financial realities of doing that and it was daunting.
There was absolutely no way we could afford it, and it
Road and Trail Talk Magazine
also begged an important question: did we want to? It
wasn't my intention to get into the timing business and
we all had "real jobs" that, understandably so, took up
our time. It was hard enough to get in our own running.
Aware of the growing request from events asking about
it, including an email from Vince Juliano that spring
saying that he would hire us for the Stockade-athon,
but only if we could provide chip timing, John and I
became ever more focused on researching our options.
I began to quote events with a considerable price
difference between "manual" and chip timing, figuring
that if any of them were crazy enough to pay that
amount, at least it would be a start towards actually
affording the equipment. Well, unfortunately, what we
thought was a crazy price was still below everyone else
offering chip timing, and so soon enough, we found
ourselves with contracts to provide chip timing - but
without a chip timing system.
In truly serendipitous fashion, I received a phone call
from Ryan's (at this point my ex-girlfriend of several
years) father around this time, telling me about a
website project that had sent out an RFP and that I
might be interested in. While teaching, I was also doing
freelance web development which helped me as a
teacher to show the students "real world application" of
exactly what we were doing in the classroom.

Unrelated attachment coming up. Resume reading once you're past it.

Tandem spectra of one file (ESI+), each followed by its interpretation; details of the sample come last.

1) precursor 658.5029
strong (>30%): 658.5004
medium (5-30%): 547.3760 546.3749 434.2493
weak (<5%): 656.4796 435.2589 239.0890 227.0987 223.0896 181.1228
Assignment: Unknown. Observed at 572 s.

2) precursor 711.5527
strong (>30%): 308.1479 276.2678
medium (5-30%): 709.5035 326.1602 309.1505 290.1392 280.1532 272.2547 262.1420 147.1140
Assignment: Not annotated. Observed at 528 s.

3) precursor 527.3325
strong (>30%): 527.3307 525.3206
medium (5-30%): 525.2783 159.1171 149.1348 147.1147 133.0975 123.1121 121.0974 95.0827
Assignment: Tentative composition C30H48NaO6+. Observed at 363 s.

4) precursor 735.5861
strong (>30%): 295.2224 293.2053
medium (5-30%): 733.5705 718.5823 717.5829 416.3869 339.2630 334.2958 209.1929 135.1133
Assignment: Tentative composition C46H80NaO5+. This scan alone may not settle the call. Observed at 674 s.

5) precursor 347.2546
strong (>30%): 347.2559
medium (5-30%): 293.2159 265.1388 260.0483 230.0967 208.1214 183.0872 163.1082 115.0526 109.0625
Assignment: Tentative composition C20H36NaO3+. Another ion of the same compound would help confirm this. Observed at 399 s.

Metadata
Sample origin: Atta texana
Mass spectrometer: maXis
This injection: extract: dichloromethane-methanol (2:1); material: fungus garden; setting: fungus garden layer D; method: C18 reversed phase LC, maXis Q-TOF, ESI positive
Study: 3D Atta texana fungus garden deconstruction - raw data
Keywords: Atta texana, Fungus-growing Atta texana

The RFP was intimidating. It wasn't that the project
wasn't doable - it's just that it seemed like they were
looking for a well-known company with a large staff,
not a 26 year old who programmed in his PJs at 2am
and gave his 15 year olds extra credit when they came
after school to work on their teacher's side-projects.
But, that intimidation was met by another reality, the
scope of the project would make a chip system
Most ironic of all to how this played out was this: I used
the ARE website to show them what could be done.
They wanted an online internal communication system
to use for their organization, along with the ability to
post documents and some other features that are
common to what are popularly known as "Content
A week after submitting my proposal a few hours
before it was due, I received a call that I was a finalist.
The interview would be before their board, in
Plattsburgh, and they gave me the date. It was a
Thursday. I was going to have to miss an STRS. Oh no!
I showed up wearing the only suit I owned, which
previously resided at the Goodwill Store at Fuller and
Central, and waited in a room filled with older men in
expensive suits and well-shined shoes. One of the
companies had flown in from out of state, and the
other was relatively local. Each company had several
men present (strangely, there were no women), and
the other two companies seemed to know each other.
My apprehension was palpable - and clearly noticeable
- as I entered the room. I was in front of the committee
for 30 minutes, first going through my proposal, and
then fielding questions. I downloaded the entire ARE
website to my laptop for fear of the wireless network
not working (or simply being slow), and the most
enjoyable part of their questions was being able to say,
"Yes, the site will be able to do that, here is an
example." And I would show them basically the same
functionality as it existed on the ARE Website.
I would later find out that just about all the other
individuals present from the other companies were the
marketing team members - none of them were the
actual designers and couldn't answer the technical
questions. In absolute disbelief, a few weeks later, I
received a phone call: You got the job. And while it
took 4 months to complete, mainly coming to fruition
from 7pm to 2am every day, we immediately went
ahead and in July 2008 got our first chip system, a
single Ipico Elite Reader with 4 small mats and 1000
unlabeled chips. John and Joe Hayter (Joe joined the